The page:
Having your wisdom teeth pulled takes some recovery time. If your teen has to have the procedure, how can you ensure their comfort while they recuperate? 

Fortunately, few complications typically arise from the procedure, and your child might not even be knocked unconscious for the extraction. Regardless of your sedation method, here’s how to care for your teen after their wisdom teeth are removed. 

1. Follow Your Doctor’s Orders

Following your doctor’s orders begins well before your teen’s extraction procedure takes place. Experts disagree on the wisdom — pun loosely intended — of removing teeth that aren’t causing problems. You’ll need to rely on your dentist’s advice. They can let you know if a partially erupted tooth causes issues with cleaning, which can allow bacteria to accumulate and future problems to develop. 

Some teens do have their wisdom teeth removed for aesthetic reasons. For example, if your child has otherwise healthy teeth but wants to get braces or Invisalign, their dentist may recommend extraction so all the other teeth fit in their mouth once they correct the deformity. 

Other times, extraction becomes necessary when a tooth becomes impacted, meaning it doesn’t properly grow in, causing red, inflamed gums. Some people develop jaw issues like bruxism or teeth-grinding, and others have sinus trouble. 

Regardless of the reason for the extraction, you should carefully follow any exit instructions. Returning to everyday activities too quickly can interfere with healing. 

2. Give Medicine if Needed 

Your dentist will probably give your child a prescription for a mild narcotic to numb the pain for the first few days. However, given the reality of the opioid epidemic, you must exercise discretion with how much you allow your teen to take. It might be wise to have this discussion take place out of earshot, although your child may grow resentful if they later learn they were left out of the loop. 

Given the new rules surrounding opioid-based medications, your teen will only receive a limited supply. However, do keep in mind that 6% of 15,000 people got hooked on opioids after first receiving them from a dentist, according to the Journal of the American Medical Association. Use extra caution if your teen has a history of anxiety, depression or chronic pain, all of which elevate addiction potential.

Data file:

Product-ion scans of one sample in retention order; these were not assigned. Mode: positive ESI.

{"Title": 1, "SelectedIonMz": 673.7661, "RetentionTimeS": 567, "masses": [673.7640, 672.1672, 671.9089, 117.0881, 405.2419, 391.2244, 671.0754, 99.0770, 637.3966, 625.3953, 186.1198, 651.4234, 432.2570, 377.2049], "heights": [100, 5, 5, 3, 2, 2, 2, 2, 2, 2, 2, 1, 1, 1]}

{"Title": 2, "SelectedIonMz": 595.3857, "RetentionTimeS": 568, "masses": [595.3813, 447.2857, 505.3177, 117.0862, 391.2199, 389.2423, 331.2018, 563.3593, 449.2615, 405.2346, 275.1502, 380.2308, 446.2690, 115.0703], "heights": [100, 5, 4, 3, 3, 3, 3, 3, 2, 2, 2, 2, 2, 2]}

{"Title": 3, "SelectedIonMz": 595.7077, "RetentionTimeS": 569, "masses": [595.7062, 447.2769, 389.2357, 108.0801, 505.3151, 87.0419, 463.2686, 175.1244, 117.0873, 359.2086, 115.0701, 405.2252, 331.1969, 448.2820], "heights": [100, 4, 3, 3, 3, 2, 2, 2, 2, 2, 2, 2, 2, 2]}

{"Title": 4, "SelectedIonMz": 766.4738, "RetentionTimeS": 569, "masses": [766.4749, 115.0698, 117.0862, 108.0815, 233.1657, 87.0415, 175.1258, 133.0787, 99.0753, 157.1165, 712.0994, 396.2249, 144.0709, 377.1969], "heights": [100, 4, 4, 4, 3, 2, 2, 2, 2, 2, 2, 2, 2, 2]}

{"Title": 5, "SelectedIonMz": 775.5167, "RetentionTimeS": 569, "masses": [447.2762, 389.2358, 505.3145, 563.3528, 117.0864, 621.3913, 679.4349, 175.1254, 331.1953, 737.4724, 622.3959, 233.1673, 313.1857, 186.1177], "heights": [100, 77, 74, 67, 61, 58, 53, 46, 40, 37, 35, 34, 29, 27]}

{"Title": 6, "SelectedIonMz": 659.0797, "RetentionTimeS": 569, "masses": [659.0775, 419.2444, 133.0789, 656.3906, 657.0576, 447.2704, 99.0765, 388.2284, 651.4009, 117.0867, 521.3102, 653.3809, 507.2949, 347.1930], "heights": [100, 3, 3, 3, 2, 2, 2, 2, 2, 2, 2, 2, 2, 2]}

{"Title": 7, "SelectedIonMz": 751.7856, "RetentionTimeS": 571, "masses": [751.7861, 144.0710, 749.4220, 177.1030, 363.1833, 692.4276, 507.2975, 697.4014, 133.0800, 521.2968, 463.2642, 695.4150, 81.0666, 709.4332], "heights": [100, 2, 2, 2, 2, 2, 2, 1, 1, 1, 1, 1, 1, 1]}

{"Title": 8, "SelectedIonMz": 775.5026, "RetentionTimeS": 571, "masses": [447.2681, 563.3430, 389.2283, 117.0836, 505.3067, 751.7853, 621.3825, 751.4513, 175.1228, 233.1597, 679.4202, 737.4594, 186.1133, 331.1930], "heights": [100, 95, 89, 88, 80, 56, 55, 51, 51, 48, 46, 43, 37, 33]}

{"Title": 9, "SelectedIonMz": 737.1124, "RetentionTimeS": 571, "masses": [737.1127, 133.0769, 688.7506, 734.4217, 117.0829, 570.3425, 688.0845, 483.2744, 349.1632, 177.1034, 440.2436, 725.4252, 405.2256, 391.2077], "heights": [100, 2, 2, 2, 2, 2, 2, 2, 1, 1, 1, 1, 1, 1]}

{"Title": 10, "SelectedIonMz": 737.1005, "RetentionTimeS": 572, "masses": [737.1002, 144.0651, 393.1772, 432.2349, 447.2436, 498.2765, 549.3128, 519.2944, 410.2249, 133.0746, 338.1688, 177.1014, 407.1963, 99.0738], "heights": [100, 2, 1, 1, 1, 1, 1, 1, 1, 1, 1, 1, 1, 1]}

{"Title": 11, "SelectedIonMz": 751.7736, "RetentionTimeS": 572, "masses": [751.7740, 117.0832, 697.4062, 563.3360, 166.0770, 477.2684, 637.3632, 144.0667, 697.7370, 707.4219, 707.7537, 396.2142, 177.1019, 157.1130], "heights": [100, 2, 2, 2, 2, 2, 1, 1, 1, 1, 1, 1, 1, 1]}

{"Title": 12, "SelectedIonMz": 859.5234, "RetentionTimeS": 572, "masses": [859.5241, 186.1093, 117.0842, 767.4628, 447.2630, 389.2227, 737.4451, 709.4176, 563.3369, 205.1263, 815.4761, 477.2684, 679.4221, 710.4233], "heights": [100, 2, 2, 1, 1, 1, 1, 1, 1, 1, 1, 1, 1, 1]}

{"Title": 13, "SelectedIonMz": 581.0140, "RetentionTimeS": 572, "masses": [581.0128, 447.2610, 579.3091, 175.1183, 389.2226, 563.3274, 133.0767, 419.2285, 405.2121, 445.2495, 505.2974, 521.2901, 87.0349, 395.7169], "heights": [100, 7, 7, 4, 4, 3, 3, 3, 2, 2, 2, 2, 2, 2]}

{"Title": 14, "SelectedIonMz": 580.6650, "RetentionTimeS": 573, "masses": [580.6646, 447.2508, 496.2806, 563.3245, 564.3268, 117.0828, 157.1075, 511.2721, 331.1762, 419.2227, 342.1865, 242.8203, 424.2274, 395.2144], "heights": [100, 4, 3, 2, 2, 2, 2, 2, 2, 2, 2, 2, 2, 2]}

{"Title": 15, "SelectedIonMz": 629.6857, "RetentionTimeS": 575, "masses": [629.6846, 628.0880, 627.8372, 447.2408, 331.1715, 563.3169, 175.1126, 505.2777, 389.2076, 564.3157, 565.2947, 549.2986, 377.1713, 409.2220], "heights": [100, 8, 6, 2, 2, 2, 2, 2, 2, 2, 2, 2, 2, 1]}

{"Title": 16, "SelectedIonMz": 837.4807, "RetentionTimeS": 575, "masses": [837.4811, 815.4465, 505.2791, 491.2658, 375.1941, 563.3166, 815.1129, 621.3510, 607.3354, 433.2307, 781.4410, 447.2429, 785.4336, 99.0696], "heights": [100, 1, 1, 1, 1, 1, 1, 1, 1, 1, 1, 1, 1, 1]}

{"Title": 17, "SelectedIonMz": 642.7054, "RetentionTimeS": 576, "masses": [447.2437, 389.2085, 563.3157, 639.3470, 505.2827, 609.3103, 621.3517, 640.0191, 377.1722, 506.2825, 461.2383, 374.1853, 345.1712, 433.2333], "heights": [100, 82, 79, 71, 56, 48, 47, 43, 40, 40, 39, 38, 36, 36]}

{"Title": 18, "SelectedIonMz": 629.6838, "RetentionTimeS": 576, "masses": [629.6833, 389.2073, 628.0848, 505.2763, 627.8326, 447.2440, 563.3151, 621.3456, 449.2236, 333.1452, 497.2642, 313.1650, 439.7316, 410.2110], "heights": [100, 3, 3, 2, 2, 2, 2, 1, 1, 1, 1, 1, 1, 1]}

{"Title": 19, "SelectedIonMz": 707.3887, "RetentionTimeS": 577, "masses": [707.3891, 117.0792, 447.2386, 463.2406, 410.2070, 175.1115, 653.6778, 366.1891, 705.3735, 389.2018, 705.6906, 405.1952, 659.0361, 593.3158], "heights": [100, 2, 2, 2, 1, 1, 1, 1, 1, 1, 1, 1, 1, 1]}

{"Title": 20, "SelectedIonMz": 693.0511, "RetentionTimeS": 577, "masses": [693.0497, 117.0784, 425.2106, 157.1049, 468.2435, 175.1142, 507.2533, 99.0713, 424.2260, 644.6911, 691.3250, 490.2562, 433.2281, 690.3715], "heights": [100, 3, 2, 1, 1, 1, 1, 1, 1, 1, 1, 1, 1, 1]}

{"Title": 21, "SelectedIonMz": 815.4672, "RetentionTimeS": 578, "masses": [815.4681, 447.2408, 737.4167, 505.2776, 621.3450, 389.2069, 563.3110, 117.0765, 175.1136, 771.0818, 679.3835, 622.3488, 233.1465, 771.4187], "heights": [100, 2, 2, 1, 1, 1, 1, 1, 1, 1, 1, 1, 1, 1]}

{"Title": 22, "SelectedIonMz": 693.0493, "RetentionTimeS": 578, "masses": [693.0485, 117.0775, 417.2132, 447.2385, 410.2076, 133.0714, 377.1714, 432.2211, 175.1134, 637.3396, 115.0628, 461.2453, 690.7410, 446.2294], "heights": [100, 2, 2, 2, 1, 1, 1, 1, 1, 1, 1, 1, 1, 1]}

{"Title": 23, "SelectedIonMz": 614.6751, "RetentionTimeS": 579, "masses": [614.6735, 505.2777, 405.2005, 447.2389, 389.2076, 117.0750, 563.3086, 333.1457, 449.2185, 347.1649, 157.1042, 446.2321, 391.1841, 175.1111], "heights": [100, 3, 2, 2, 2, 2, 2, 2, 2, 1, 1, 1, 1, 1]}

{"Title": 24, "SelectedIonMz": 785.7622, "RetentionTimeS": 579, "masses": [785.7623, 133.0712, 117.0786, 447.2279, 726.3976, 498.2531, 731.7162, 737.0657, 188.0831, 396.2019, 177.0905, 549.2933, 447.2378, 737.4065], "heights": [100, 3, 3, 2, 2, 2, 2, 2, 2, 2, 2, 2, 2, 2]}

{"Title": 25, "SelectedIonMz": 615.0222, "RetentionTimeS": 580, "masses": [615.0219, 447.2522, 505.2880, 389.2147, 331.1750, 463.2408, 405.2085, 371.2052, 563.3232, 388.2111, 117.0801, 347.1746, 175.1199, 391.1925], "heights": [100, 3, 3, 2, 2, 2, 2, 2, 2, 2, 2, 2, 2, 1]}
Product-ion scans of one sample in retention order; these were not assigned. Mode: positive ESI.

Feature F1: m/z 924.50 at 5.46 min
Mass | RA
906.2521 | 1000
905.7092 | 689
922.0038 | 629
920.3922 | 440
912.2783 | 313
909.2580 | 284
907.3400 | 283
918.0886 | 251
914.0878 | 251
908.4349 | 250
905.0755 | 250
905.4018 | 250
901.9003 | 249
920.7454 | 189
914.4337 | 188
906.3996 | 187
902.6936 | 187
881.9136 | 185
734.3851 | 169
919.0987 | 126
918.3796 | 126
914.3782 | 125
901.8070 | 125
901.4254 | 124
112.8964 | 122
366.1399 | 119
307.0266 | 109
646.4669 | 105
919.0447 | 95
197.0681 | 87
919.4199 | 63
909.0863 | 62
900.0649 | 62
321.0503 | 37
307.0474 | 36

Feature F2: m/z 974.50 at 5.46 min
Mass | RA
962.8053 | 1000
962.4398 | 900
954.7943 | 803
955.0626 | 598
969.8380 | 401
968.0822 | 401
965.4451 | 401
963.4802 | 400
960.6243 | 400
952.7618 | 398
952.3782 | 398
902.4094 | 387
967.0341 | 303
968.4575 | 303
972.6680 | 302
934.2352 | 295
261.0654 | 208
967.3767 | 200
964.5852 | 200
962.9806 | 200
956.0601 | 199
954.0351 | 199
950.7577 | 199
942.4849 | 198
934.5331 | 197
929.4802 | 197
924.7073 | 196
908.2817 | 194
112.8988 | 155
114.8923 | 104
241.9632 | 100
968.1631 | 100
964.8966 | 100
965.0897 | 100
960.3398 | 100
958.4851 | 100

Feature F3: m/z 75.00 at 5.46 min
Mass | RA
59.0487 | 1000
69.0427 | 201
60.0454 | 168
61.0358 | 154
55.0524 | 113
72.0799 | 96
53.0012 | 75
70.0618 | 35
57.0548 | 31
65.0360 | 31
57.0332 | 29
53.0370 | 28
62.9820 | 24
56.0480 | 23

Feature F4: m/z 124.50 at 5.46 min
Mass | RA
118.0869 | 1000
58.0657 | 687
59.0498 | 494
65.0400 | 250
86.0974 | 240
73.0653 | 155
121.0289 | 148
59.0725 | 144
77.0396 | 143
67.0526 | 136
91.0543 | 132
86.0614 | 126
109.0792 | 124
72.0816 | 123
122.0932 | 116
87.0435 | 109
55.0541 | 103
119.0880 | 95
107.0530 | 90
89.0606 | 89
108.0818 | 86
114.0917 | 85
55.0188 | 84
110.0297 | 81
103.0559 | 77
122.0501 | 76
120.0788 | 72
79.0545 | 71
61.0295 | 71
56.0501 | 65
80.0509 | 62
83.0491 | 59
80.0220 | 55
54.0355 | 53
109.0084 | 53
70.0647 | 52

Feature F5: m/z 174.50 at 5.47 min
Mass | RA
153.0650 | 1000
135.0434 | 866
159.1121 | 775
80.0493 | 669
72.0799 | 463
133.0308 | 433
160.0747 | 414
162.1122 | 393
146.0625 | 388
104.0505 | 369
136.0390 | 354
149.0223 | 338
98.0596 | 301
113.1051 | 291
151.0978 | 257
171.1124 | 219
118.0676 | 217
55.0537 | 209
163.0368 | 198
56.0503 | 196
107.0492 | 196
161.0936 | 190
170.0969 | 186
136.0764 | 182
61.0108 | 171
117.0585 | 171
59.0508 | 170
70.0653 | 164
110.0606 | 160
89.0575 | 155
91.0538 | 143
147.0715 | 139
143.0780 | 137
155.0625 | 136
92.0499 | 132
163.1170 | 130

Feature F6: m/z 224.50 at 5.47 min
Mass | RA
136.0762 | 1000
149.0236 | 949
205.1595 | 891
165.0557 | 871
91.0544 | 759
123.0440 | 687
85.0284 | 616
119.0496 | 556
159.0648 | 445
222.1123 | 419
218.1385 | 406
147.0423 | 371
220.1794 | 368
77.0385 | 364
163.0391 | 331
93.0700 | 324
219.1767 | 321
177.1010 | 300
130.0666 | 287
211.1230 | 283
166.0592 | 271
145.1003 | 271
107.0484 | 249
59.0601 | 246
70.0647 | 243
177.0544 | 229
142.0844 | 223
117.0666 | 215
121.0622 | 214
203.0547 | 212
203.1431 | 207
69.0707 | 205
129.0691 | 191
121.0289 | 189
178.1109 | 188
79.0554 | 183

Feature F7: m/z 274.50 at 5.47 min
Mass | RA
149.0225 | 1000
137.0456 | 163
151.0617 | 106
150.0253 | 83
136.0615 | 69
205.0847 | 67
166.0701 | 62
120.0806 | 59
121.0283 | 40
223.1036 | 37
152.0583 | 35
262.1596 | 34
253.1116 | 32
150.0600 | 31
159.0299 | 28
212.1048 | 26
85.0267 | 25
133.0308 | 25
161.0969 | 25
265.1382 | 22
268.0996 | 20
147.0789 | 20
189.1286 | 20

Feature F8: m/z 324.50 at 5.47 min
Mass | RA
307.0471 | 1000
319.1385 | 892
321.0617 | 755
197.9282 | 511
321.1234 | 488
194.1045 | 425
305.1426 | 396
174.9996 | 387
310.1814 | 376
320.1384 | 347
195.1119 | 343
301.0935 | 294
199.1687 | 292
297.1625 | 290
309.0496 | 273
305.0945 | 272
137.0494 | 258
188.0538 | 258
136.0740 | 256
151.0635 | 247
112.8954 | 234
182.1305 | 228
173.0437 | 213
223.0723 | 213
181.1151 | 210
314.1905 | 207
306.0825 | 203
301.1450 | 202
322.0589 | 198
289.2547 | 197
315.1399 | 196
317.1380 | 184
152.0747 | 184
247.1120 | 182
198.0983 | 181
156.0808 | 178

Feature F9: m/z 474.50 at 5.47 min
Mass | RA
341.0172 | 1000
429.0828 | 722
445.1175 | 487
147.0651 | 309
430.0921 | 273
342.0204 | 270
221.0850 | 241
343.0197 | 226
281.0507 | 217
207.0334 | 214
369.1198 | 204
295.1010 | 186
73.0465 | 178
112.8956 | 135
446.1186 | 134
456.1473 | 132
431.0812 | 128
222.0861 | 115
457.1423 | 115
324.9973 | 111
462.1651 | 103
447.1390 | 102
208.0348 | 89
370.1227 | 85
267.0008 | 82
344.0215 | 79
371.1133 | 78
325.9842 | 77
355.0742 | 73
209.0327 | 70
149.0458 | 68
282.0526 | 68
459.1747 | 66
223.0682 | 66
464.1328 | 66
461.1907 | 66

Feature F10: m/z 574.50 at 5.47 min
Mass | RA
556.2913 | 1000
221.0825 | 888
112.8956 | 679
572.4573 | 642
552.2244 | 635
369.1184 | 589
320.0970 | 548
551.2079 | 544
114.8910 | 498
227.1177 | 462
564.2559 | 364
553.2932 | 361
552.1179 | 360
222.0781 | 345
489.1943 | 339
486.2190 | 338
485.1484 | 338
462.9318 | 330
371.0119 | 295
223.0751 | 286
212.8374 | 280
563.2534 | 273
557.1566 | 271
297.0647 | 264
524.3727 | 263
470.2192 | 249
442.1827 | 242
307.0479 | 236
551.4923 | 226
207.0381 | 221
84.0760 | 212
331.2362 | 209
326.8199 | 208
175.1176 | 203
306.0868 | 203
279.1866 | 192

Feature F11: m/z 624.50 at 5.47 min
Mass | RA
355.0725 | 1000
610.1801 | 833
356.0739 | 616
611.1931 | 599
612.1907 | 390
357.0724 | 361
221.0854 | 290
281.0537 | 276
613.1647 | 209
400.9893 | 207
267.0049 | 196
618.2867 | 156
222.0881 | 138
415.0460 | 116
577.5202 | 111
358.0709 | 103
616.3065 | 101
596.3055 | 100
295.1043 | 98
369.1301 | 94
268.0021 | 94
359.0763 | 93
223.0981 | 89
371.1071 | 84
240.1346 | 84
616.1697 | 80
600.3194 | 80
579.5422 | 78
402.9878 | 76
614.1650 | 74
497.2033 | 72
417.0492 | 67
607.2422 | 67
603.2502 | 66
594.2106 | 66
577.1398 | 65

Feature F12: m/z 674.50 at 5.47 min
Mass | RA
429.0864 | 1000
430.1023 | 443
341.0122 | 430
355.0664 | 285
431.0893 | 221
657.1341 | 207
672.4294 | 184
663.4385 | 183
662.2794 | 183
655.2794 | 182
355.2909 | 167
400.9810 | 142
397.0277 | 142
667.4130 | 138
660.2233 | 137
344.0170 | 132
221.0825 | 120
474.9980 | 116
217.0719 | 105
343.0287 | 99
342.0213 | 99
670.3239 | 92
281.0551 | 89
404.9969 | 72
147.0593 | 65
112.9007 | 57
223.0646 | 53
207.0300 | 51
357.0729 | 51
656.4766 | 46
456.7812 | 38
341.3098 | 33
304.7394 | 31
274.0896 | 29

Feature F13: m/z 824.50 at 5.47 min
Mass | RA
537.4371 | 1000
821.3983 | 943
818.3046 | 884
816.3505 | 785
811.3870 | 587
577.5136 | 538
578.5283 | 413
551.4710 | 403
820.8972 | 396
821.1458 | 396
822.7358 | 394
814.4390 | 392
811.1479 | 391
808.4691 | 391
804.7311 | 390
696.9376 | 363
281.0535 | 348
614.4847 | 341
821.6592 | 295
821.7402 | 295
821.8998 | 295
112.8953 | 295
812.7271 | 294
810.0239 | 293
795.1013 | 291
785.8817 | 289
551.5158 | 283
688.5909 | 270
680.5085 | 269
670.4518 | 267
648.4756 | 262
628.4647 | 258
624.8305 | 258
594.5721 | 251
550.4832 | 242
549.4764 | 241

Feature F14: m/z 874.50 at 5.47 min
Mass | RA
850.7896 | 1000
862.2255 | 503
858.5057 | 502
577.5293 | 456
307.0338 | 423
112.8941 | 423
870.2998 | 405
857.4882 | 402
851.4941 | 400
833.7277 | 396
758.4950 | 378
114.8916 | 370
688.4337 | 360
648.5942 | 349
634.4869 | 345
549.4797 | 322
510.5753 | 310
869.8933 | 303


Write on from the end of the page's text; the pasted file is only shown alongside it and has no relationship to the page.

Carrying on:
3. Consider Alternatives

Opioid-based medications aren’t your only alternative to pain relief. You’ll want to avoid giving your child aspirin, as this substance thins the blood and can interfere with the clot that forms inside the tooth socket after extraction. However, over-the-counter (OTC) remedies containing acetaminophen can work effectively. 

You can also use an ice pack to ease the pain. Make sure to wrap it in a towel — unprotected ice can quickly cause a burn or even frostbite. While you won’t want to do anything for the first 24 hours, you can use a salt rinse afterward to aid in healing and temporarily numb pain. 

4. Rest Is Critical

Above all, your teen needs rest to heal. Don’t schedule any activities — even a quick stop at the store — after their procedure. Take them home and let them lie down first. 

Your teen should rest for the first 24 hours following the extraction and take it easy over the next several days. They will have a slightly elevated risk of infection while their body works to repair damaged tissue, so keep them home from school if you feel unsure. 

5. Provide Mindful Entertainment

Your teen will go stir-crazy if they don’t have things to keep them occupied. Before you leave for their extraction, set up their room with mindful entertainment within arm’s reach of their bed. 

Ensure they have a stack of books or comics to read. If they have a TV in their room, have the remote handy, and make sure their tablet charger is plugged in bedside, even if you typically ban electronics from bedrooms.

6. Get Plenty of Fluids

Your teen’s body needs hydration to rest. Without adequate fluids, your body can’t carry the nutrition it needs to the wound site for healing. 

The best beverage to sip is water. You’ll want to avoid hot drinks, as they can aggravate pain and potentially slow the healing process. 

7. Return to Soft Foods First

Eventually, your teen will get hungry. Don’t feel alarmed if they don’t feel like eating anything for the first 24 hours after the extraction, though. Pain medication can also numb hunger. 

When their stomach does start growling, stick with soft foods. Scrambled eggs provide lean protein, and yogurt gives them calcium and probiotics. While soup seems like a winning choice, the heat can cause pain. 

8. Recognize Signs of Potential Complications

Oral surgeons perform countless wisdom tooth extractions each year. The vast majority of procedures go off without a hitch. 

However, issues occasionally arise. Pay attention if your child struggles to open their jaw, develops a fever, or has swelling, pus or bad breath after their extraction. These signs can indicate infection, which requires emergency care. 

Care for Your Teen After Their Wisdom Teeth Are Pulled With These Tips

Caring for your teen after their wisdom teeth are extracted doesn’t require a nursing degree. Follow the eight steps above, and they should enjoy a speedy recovery.